Strong links between biodiversity and ecosystem function offer valuable insights into the quality of remnant vegetation in urban landscapes. These novel ecosystems often support depauperate assemblages dominated by disturbance specialists, generating concerns over their ecological integrity and long term viability. There is an urgent need to develop effective sampling regimes that permit ecologists to survey biodiversity in these areas rapidly and couple biodiversity assessments with ecosystem function. We surveyed ant assemblages in remnant vegetation along an urban-rural gradient in Sydney, Australia , using protein and carbohydrate baits as well as pitfall traps. We also assessed rates of seed removal by ants using seed trays containing Acacia suaveolens and A. longifolia.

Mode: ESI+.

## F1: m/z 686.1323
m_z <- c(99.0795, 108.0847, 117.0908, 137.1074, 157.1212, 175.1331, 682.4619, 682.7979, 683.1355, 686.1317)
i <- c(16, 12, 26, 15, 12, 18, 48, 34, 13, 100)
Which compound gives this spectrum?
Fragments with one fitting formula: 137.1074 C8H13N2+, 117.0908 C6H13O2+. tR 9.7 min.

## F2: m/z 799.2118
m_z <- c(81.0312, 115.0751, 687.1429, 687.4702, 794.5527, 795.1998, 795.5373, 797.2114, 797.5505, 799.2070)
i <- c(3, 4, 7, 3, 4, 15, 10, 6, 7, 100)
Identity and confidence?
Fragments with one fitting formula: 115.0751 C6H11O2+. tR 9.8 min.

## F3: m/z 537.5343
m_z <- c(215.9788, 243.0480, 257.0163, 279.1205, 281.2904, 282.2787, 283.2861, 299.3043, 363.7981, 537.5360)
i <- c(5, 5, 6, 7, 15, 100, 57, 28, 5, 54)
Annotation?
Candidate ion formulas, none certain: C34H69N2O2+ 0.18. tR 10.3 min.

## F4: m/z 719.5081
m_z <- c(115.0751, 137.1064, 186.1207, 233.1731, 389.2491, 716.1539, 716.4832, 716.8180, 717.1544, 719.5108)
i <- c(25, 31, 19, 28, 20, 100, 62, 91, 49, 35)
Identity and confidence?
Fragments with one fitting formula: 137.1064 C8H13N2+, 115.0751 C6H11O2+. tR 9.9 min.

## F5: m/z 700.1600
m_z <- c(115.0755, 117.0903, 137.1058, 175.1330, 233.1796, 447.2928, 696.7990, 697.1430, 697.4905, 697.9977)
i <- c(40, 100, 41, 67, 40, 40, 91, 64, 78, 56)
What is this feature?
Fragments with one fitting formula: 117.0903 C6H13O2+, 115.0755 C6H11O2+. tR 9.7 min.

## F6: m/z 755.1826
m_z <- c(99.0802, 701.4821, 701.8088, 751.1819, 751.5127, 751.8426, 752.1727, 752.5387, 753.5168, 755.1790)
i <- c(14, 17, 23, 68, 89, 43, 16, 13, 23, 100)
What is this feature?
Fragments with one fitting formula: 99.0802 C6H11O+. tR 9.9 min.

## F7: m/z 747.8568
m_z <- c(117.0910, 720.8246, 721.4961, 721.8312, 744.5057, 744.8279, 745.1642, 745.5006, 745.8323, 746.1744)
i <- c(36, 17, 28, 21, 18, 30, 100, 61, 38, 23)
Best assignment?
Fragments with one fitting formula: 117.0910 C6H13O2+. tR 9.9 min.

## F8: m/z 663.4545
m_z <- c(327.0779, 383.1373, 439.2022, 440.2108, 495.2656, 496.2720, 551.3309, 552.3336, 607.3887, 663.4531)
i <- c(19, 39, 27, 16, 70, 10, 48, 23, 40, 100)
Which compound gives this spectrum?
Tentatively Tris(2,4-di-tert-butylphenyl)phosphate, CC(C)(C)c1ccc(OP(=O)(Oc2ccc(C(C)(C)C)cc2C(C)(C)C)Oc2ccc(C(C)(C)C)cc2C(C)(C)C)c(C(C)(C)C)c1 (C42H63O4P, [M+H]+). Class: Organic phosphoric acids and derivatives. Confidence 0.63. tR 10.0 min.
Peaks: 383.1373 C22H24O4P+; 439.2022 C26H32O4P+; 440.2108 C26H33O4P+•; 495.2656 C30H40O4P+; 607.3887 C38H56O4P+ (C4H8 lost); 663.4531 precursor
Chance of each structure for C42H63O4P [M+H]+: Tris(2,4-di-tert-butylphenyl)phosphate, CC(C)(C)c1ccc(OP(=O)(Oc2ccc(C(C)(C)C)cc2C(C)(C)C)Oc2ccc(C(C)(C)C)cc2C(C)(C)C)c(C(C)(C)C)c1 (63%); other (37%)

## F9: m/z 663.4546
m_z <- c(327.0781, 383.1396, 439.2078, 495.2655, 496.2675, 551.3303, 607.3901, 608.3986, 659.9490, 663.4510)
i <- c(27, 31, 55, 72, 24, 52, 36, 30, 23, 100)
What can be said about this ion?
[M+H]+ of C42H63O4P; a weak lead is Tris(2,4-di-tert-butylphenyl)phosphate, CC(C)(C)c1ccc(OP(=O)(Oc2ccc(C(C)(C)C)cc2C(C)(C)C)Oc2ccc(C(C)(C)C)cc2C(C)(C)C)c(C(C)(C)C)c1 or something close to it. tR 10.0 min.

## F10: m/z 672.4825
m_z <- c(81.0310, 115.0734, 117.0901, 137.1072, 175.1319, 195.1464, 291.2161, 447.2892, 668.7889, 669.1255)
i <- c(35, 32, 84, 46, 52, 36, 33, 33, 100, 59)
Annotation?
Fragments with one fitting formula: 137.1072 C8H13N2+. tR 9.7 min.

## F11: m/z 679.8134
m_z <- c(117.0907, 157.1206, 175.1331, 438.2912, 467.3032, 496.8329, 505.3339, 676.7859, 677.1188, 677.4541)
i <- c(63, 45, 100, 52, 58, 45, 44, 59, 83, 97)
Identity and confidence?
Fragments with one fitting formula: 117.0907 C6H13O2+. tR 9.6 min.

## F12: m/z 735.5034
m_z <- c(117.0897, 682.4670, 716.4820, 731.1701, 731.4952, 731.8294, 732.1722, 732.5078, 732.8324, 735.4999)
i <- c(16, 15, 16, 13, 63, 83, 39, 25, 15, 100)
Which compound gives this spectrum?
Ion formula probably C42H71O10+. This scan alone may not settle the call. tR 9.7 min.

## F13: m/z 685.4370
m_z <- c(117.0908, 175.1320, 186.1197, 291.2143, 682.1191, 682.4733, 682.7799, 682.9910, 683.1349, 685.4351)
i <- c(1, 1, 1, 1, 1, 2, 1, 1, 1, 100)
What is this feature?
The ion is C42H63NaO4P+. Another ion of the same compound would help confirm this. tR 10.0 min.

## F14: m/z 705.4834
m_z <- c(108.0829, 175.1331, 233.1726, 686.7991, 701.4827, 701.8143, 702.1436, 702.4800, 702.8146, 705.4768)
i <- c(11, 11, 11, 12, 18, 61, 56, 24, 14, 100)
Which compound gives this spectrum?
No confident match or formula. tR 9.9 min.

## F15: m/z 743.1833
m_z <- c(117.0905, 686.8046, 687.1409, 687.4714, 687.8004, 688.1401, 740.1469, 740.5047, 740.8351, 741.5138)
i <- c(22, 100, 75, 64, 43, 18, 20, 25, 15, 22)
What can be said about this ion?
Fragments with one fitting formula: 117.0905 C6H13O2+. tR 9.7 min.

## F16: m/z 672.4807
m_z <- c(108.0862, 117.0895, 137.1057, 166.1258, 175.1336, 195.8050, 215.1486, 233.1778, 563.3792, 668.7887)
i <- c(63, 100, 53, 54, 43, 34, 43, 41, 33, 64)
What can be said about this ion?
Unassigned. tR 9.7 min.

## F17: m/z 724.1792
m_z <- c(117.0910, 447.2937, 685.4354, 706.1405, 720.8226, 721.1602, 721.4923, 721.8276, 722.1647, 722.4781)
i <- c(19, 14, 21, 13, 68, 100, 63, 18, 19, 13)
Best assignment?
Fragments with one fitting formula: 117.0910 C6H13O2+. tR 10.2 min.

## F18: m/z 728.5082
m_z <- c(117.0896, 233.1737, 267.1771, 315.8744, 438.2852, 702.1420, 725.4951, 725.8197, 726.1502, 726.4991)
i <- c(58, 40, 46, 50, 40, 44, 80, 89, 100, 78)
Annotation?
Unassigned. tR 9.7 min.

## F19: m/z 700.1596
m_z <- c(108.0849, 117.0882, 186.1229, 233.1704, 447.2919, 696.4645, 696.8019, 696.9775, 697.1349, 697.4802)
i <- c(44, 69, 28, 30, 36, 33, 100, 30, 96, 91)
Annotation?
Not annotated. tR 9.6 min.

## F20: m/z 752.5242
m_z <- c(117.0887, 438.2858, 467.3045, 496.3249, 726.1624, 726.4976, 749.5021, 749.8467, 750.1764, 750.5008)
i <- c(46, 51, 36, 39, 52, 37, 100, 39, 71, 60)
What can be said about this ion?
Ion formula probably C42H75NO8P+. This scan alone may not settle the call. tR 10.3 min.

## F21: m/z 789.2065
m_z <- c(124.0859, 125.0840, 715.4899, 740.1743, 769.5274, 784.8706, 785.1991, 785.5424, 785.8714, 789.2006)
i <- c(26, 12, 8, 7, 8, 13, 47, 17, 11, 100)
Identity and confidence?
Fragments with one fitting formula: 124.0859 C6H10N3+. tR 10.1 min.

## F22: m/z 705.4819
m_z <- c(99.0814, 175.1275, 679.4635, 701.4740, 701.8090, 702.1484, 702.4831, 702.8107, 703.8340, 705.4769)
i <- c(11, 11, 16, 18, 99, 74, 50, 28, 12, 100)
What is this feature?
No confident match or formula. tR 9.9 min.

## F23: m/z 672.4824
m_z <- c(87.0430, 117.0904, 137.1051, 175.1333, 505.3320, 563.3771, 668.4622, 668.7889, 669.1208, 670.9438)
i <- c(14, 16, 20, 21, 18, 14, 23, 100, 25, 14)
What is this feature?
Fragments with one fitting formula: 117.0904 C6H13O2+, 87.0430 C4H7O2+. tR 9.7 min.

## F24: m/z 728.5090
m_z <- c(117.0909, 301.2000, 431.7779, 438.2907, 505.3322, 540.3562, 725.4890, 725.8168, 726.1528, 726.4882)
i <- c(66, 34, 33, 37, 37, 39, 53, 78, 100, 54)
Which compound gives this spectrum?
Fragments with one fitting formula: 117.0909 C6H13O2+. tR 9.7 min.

Although baits surveyed a relatively small proportion of the ant fauna compared to pitfall traps, both techniques were effective in characterizing shifts in assemblages associated with the degrees of urbanization. Estimates of seed removal were consistently high independently of where on the gradient they were surveyed, reflecting the resilience of this interaction and the potential of many species of ant to provide this service for myrmecochorous plants in our system. Ultimately, the simple field surveys of ants using baited traps could be coupled with measures of seed removal to offer insights on the state of remnant vegetation although the data from pitfall traps provided a more comprehensive perspective of biotic responses to urbanization, particularly with respect to shifts in ant functional groups. Further developments of these techniques have offered significant opportunities for community engagement through citizen scientists applying these techniques to enhance their understanding of urban ecosystems in their local environments.